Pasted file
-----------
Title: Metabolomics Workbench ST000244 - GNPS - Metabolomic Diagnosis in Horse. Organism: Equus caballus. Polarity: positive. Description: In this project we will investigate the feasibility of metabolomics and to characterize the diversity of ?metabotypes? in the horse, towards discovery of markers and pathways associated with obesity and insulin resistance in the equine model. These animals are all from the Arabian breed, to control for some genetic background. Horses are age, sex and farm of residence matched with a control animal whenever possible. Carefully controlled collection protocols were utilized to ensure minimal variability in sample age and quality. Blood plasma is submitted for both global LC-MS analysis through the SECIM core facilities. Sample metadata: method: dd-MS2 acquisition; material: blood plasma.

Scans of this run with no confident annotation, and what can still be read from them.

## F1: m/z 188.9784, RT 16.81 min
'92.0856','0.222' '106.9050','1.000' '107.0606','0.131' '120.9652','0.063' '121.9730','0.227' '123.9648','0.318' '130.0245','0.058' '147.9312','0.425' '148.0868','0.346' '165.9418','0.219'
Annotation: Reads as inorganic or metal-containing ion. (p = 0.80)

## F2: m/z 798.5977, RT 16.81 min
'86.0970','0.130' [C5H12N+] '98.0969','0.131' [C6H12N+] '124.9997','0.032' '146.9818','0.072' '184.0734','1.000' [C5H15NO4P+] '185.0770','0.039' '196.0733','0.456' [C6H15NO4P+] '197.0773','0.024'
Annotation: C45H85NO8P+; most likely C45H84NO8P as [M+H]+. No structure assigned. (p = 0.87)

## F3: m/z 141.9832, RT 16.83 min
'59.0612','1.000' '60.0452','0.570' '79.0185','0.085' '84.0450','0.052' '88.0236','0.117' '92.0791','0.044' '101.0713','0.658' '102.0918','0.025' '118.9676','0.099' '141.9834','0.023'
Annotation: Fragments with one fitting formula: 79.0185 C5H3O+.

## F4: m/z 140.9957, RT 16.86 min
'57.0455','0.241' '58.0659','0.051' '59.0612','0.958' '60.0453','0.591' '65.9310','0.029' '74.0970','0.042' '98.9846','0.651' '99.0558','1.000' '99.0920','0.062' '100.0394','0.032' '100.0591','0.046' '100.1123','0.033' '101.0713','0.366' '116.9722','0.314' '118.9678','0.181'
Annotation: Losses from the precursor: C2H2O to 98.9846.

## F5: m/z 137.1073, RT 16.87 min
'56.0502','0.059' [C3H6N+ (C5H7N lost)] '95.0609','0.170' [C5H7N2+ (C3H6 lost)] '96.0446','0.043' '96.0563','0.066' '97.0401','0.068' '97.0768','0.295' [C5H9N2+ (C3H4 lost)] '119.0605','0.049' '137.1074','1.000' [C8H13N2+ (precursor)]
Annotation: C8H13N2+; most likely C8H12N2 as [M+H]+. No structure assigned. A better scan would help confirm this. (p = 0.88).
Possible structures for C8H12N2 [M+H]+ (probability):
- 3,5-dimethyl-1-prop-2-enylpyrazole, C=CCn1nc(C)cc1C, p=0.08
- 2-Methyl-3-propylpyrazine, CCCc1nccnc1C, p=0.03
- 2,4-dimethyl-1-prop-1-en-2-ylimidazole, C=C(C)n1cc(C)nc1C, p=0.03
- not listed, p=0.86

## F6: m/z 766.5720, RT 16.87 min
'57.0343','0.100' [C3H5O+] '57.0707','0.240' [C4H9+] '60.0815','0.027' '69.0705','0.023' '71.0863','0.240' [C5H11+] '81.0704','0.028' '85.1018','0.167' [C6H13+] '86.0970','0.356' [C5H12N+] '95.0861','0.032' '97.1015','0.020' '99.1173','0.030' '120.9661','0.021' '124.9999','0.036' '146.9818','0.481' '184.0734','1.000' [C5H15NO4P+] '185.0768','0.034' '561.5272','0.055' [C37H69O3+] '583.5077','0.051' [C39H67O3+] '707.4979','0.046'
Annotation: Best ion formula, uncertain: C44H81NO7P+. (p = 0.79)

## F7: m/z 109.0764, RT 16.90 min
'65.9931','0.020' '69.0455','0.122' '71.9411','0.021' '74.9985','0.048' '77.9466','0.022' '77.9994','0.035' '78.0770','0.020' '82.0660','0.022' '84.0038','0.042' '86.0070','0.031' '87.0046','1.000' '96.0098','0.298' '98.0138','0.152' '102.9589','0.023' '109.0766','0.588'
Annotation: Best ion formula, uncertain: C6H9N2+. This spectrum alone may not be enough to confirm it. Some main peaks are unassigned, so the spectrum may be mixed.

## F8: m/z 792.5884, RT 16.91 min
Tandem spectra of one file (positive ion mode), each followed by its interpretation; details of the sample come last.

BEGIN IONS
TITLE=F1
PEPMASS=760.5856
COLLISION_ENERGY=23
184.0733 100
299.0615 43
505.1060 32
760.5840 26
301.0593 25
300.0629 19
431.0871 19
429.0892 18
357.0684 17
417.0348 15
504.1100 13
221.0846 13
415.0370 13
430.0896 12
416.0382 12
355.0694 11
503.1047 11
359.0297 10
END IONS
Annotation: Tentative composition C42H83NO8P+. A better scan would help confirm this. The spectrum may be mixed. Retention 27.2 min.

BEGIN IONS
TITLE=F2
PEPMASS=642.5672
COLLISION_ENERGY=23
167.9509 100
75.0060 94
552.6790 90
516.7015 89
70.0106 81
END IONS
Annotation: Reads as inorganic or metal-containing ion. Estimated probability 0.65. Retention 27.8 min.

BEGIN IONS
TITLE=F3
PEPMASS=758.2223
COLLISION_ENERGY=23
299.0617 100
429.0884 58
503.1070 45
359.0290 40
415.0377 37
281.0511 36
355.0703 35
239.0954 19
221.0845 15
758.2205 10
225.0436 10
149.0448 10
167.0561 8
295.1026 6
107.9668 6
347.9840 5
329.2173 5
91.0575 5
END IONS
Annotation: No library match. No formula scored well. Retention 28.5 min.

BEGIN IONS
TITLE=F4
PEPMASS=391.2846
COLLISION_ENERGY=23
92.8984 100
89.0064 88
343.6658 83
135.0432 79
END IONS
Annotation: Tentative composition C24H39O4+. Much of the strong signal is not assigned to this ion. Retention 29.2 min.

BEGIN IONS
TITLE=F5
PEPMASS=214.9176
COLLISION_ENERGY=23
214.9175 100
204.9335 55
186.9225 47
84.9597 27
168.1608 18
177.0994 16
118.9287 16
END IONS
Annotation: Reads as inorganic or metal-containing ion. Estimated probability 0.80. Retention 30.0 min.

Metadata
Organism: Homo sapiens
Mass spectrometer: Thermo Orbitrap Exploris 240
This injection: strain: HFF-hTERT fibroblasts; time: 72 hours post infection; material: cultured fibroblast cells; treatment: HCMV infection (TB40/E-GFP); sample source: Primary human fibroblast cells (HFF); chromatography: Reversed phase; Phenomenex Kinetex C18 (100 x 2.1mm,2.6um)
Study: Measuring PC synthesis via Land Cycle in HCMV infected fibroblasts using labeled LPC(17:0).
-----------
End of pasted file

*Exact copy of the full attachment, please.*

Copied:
Title: Metabolomics Workbench ST000244 - GNPS - Metabolomic Diagnosis in Horse. Organism: Equus caballus. Polarity: positive. Description: In this project we will investigate the feasibility of metabolomics and to characterize the diversity of ?metabotypes? in the horse, towards discovery of markers and pathways associated with obesity and insulin resistance in the equine model. These animals are all from the Arabian breed, to control for some genetic background. Horses are age, sex and farm of residence matched with a control animal whenever possible. Carefully controlled collection protocols were utilized to ensure minimal variability in sample age and quality. Blood plasma is submitted for both global LC-MS analysis through the SECIM core facilities. Sample metadata: method: dd-MS2 acquisition; material: blood plasma.

Scans of this run with no confident annotation, and what can still be read from them.

## F1: m/z 188.9784, RT 16.81 min
'92.0856','0.222' '106.9050','1.000' '107.0606','0.131' '120.9652','0.063' '121.9730','0.227' '123.9648','0.318' '130.0245','0.058' '147.9312','0.425' '148.0868','0.346' '165.9418','0.219'
Annotation: Reads as inorganic or metal-containing ion. (p = 0.80)

## F2: m/z 798.5977, RT 16.81 min
'86.0970','0.130' [C5H12N+] '98.0969','0.131' [C6H12N+] '124.9997','0.032' '146.9818','0.072' '184.0734','1.000' [C5H15NO4P+] '185.0770','0.039' '196.0733','0.456' [C6H15NO4P+] '197.0773','0.024'
Annotation: C45H85NO8P+; most likely C45H84NO8P as [M+H]+. No structure assigned. (p = 0.87)

## F3: m/z 141.9832, RT 16.83 min
'59.0612','1.000' '60.0452','0.570' '79.0185','0.085' '84.0450','0.052' '88.0236','0.117' '92.0791','0.044' '101.0713','0.658' '102.0918','0.025' '118.9676','0.099' '141.9834','0.023'
Annotation: Fragments with one fitting formula: 79.0185 C5H3O+.

## F4: m/z 140.9957, RT 16.86 min
'57.0455','0.241' '58.0659','0.051' '59.0612','0.958' '60.0453','0.591' '65.9310','0.029' '74.0970','0.042' '98.9846','0.651' '99.0558','1.000' '99.0920','0.062' '100.0394','0.032' '100.0591','0.046' '100.1123','0.033' '101.0713','0.366' '116.9722','0.314' '118.9678','0.181'
Annotation: Losses from the precursor: C2H2O to 98.9846.

## F5: m/z 137.1073, RT 16.87 min
'56.0502','0.059' [C3H6N+ (C5H7N lost)] '95.0609','0.170' [C5H7N2+ (C3H6 lost)] '96.0446','0.043' '96.0563','0.066' '97.0401','0.068' '97.0768','0.295' [C5H9N2+ (C3H4 lost)] '119.0605','0.049' '137.1074','1.000' [C8H13N2+ (precursor)]
Annotation: C8H13N2+; most likely C8H12N2 as [M+H]+. No structure assigned. A better scan would help confirm this. (p = 0.88).
Possible structures for C8H12N2 [M+H]+ (probability):
- 3,5-dimethyl-1-prop-2-enylpyrazole, C=CCn1nc(C)cc1C, p=0.08
- 2-Methyl-3-propylpyrazine, CCCc1nccnc1C, p=0.03
- 2,4-dimethyl-1-prop-1-en-2-ylimidazole, C=C(C)n1cc(C)nc1C, p=0.03
- not listed, p=0.86

## F6: m/z 766.5720, RT 16.87 min
'57.0343','0.100' [C3H5O+] '57.0707','0.240' [C4H9+] '60.0815','0.027' '69.0705','0.023' '71.0863','0.240' [C5H11+] '81.0704','0.028' '85.1018','0.167' [C6H13+] '86.0970','0.356' [C5H12N+] '95.0861','0.032' '97.1015','0.020' '99.1173','0.030' '120.9661','0.021' '124.9999','0.036' '146.9818','0.481' '184.0734','1.000' [C5H15NO4P+] '185.0768','0.034' '561.5272','0.055' [C37H69O3+] '583.5077','0.051' [C39H67O3+] '707.4979','0.046'
Annotation: Best ion formula, uncertain: C44H81NO7P+. (p = 0.79)

## F7: m/z 109.0764, RT 16.90 min
'65.9931','0.020' '69.0455','0.122' '71.9411','0.021' '74.9985','0.048' '77.9466','0.022' '77.9994','0.035' '78.0770','0.020' '82.0660','0.022' '84.0038','0.042' '86.0070','0.031' '87.0046','1.000' '96.0098','0.298' '98.0138','0.152' '102.9589','0.023' '109.0766','0.588'
Annotation: Best ion formula, uncertain: C6H9N2+. This spectrum alone may not be enough to confirm it. Some main peaks are unassigned, so the spectrum may be mixed.

## F8: m/z 792.5884, RT 16.91 min
Tandem spectra of one file (positive ion mode), each followed by its interpretation; details of the sample come last.

BEGIN IONS
TITLE=F1
PEPMASS=760.5856
COLLISION_ENERGY=23
184.0733 100
299.0615 43
505.1060 32
760.5840 26
301.0593 25
300.0629 19
431.0871 19
429.0892 18
357.0684 17
417.0348 15
504.1100 13
221.0846 13
415.0370 13
430.0896 12
416.0382 12
355.0694 11
503.1047 11
359.0297 10
END IONS
Annotation: Tentative composition C42H83NO8P+. A better scan would help confirm this. The spectrum may be mixed. Retention 27.2 min.

BEGIN IONS
TITLE=F2
PEPMASS=642.5672
COLLISION_ENERGY=23
167.9509 100
75.0060 94
552.6790 90
516.7015 89
70.0106 81
END IONS
Annotation: Reads as inorganic or metal-containing ion. Estimated probability 0.65. Retention 27.8 min.

BEGIN IONS
TITLE=F3
PEPMASS=758.2223
COLLISION_ENERGY=23
299.0617 100
429.0884 58
503.1070 45
359.0290 40
415.0377 37
281.0511 36
355.0703 35
239.0954 19
221.0845 15
758.2205 10
225.0436 10
149.0448 10
167.0561 8
295.1026 6
107.9668 6
347.9840 5
329.2173 5
91.0575 5
END IONS
Annotation: No library match. No formula scored well. Retention 28.5 min.

BEGIN IONS
TITLE=F4
PEPMASS=391.2846
COLLISION_ENERGY=23
92.8984 100
89.0064 88
343.6658 83
135.0432 79
END IONS
Annotation: Tentative composition C24H39O4+. Much of the strong signal is not assigned to this ion. Retention 29.2 min.

BEGIN IONS
TITLE=F5
PEPMASS=214.9176
COLLISION_ENERGY=23
214.9175 100
204.9335 55
186.9225 47
84.9597 27
168.1608 18
177.0994 16
118.9287 16
END IONS
Annotation: Reads as inorganic or metal-containing ion. Estimated probability 0.80. Retention 30.0 min.

Metadata
Organism: Homo sapiens
Mass spectrometer: Thermo Orbitrap Exploris 240
This injection: strain: HFF-hTERT fibroblasts; time: 72 hours post infection; material: cultured fibroblast cells; treatment: HCMV infection (TB40/E-GFP); sample source: Primary human fibroblast cells (HFF); chromatography: Reversed phase; Phenomenex Kinetex C18 (100 x 2.1mm,2.6um)
Study: Measuring PC synthesis via Land Cycle in HCMV infected fibroblasts using labeled LPC(17:0).